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Old 28th October 2009   #8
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Default Re: More on the Ralph Lauren controversy

Here's a good editorial about the Ralph Lauren issue:

The pertinent sections:

The digitally manipulated Ralph Lauren advertisement of a grotesquely emaciated model is only the latest link in a chain of photoshopped images of women, highlighting America’s unhealthy perception of beauty.

...Ralph Lauren issued an apology, but this was merely a way to harness more publicity and sales, instead of addressing digital manipulation.

Readers assume covers are airbrushed. But why should we have to? Readers should not need to become accustomed to unrealistic portrayals of women. These portrayals spark eating disorders and unattainable desires.

It’s time American consumers say enough to these fake covers. No woman should aspire to look like Ralph Lauren’s model like ads and magazine covers tell us we should.

I appreciate the fact that the writer states, point blank, that the model is grotesquely emaciated. Sadly, that description applies to most straight-size models today, even without airbrushing.

It's also encouraging to see a media outlet identify the fact that Ralph Lauren exploited this issue for publicity.

But best of all is the newspaper's acknowledgment that such images do promote eating disorders. Finally, people are realizing this.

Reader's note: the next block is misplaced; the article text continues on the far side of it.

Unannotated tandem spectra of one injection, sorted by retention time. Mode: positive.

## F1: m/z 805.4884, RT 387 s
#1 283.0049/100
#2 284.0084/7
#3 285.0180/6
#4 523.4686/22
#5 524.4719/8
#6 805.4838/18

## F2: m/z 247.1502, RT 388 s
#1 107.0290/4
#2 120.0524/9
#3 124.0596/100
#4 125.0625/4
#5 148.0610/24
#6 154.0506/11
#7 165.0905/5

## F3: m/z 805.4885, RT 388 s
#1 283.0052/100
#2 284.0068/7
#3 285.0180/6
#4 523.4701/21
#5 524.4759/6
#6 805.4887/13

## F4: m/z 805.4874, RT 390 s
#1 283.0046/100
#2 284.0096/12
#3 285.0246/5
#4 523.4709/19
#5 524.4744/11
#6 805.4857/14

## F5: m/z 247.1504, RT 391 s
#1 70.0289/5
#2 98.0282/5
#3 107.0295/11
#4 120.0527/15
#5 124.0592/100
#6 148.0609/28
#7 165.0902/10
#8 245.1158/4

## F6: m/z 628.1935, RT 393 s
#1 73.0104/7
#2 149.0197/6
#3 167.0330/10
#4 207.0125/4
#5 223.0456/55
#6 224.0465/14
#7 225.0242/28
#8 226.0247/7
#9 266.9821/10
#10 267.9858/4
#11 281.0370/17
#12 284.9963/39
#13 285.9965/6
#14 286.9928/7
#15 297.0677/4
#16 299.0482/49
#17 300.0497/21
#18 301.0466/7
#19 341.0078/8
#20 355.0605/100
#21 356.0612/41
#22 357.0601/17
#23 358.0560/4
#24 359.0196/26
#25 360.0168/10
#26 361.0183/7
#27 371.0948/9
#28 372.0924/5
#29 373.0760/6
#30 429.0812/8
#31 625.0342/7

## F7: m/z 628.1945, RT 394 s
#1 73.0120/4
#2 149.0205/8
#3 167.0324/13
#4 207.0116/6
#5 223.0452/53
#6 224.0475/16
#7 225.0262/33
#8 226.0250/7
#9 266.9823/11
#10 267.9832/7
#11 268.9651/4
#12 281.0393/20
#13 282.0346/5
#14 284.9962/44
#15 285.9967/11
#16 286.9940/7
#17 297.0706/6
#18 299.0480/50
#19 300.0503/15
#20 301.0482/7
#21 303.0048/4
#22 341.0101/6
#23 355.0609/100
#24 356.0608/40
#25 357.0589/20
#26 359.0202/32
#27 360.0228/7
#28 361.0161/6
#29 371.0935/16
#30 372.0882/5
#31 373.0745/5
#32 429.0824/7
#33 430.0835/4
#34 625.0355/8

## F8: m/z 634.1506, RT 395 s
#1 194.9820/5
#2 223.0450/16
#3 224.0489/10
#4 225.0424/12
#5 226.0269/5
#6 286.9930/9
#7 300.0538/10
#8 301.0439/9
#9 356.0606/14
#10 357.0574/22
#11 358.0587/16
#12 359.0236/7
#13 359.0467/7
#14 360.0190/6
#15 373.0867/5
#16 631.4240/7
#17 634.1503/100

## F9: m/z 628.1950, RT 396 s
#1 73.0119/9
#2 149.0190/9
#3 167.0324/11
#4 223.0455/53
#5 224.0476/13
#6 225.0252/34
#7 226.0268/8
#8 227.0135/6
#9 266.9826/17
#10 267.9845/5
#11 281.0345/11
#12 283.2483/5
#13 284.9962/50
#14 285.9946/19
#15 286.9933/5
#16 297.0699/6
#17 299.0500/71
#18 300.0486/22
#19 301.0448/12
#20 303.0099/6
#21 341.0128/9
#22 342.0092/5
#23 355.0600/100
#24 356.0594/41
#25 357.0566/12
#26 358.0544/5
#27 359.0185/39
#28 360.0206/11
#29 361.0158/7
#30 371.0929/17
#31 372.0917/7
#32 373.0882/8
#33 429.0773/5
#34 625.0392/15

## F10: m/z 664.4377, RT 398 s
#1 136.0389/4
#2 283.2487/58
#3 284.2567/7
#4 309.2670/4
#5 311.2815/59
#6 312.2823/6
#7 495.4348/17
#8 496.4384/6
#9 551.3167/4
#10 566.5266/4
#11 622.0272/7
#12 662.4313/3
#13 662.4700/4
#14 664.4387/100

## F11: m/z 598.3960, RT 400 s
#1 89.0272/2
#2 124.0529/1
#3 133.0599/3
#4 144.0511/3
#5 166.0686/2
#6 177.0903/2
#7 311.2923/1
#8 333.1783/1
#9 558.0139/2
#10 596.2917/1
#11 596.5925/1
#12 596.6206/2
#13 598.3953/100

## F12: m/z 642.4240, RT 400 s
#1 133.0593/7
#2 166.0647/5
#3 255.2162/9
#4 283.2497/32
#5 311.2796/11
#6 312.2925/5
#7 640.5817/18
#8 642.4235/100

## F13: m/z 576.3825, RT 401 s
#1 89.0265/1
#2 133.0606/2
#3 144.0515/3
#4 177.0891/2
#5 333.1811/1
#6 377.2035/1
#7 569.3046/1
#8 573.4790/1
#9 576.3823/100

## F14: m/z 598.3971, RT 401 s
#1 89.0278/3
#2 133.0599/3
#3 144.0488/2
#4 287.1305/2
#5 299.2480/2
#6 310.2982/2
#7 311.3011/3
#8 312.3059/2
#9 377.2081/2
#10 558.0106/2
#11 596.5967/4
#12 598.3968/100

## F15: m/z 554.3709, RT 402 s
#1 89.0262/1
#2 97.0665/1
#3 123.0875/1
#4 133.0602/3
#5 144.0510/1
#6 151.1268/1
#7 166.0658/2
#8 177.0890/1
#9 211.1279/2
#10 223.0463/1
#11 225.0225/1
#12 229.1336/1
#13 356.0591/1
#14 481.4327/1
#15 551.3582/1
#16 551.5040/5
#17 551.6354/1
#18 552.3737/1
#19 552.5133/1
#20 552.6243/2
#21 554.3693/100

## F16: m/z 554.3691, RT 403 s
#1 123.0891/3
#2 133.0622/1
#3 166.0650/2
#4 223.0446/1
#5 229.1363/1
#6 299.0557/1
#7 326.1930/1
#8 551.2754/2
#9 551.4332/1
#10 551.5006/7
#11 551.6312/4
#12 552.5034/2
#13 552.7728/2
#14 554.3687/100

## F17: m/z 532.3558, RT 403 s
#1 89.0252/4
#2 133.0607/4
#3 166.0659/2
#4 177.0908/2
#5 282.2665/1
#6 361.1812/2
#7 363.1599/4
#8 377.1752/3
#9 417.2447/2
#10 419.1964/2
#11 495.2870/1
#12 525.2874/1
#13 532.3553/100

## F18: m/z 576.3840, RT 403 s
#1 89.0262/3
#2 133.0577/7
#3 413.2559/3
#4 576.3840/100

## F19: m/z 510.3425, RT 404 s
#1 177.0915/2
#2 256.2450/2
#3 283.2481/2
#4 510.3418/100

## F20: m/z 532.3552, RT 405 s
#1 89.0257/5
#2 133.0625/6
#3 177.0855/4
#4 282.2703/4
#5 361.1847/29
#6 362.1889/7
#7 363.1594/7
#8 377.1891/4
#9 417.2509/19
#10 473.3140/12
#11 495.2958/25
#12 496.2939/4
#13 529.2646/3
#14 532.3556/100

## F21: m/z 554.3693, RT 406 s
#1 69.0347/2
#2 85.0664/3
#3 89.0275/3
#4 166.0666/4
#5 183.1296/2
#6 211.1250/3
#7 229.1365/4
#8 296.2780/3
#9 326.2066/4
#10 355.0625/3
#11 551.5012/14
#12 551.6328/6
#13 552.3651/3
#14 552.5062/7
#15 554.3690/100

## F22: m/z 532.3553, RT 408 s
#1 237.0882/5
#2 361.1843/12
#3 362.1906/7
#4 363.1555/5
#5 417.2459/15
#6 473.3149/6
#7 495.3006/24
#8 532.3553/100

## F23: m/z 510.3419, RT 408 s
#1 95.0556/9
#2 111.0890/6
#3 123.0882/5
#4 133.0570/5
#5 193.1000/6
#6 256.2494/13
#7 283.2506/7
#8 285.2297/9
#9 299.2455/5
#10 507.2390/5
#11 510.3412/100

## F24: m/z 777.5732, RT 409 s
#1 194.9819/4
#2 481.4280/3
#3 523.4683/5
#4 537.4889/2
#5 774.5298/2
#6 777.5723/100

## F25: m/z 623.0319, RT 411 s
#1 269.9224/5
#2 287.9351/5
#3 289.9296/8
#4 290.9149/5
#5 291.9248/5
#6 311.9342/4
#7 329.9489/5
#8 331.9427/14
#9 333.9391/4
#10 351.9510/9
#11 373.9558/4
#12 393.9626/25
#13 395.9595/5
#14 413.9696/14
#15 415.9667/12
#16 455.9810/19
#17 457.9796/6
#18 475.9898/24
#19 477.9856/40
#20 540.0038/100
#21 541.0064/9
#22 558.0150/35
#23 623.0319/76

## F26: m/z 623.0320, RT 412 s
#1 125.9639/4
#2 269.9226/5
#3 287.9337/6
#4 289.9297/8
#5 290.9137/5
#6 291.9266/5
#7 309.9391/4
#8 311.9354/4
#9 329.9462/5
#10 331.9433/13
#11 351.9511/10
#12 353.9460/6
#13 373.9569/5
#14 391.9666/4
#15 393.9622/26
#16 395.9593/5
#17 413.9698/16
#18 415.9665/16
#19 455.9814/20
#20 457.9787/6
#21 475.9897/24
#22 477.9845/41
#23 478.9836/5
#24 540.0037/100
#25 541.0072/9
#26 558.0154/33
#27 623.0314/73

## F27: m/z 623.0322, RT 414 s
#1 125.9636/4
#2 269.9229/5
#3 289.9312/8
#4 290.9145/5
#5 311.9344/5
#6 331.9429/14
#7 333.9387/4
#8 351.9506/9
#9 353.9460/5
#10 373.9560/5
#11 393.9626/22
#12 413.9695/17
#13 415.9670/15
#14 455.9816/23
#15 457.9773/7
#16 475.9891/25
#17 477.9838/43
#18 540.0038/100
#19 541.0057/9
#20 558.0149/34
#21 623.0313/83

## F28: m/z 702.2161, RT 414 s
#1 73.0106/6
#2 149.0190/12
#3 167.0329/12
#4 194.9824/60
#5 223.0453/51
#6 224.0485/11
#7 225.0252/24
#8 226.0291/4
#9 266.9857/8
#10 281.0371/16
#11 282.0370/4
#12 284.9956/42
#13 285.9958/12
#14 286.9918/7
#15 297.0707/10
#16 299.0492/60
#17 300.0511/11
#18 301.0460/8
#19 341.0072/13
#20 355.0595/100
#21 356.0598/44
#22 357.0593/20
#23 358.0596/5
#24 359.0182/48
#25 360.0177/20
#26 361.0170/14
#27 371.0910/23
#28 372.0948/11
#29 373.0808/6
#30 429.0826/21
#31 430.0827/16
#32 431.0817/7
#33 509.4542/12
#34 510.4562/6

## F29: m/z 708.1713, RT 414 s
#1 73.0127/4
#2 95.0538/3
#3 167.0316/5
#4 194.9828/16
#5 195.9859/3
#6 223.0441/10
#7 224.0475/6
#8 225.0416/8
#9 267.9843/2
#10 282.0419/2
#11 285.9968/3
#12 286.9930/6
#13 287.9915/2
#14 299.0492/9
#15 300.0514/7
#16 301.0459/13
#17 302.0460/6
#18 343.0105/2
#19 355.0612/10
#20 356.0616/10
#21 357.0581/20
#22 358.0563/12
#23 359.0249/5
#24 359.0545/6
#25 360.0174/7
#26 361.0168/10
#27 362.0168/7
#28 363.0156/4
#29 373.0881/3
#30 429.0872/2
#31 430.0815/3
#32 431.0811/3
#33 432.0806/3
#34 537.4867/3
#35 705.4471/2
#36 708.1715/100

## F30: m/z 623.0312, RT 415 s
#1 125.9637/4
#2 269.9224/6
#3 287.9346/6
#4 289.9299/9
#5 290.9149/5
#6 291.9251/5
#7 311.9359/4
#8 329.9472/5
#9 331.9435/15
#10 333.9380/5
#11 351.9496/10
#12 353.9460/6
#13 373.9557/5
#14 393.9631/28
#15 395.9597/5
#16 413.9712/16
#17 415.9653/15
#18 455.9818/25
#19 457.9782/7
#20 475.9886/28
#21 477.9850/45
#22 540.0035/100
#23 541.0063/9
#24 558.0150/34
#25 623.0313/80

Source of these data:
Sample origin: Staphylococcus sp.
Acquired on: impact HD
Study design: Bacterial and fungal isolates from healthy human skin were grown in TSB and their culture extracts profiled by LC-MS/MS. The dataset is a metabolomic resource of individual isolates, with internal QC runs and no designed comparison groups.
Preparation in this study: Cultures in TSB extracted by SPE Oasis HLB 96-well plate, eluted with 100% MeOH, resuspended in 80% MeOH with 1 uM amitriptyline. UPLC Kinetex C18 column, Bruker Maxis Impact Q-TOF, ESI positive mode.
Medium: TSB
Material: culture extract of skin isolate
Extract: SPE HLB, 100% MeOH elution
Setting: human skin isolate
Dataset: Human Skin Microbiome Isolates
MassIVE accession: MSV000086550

Also, the point that the public shouldn't need to "accustom" itself to being bombarded with anorexic imagery is spot on. The public doesn't need to "accustom" itself to e.coli in the water system, or to asbestos, or to any other toxic impairment of health. Those dangers are outlawed. And androgynous fashion imagery is in the same category, given the fact that it leads to eating disorders with a high mortality rate.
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Old 2nd November 2009   #9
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Default Re: More on the Ralph Lauren controversy

The Ralph Lauren photoshop fail wasn't human-looking at all. But to fire her for being too "big" is just wrong.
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Old 29th December 2009   #10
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Default Re: More on the Ralph Lauren controversy

Originally Posted by MelanieW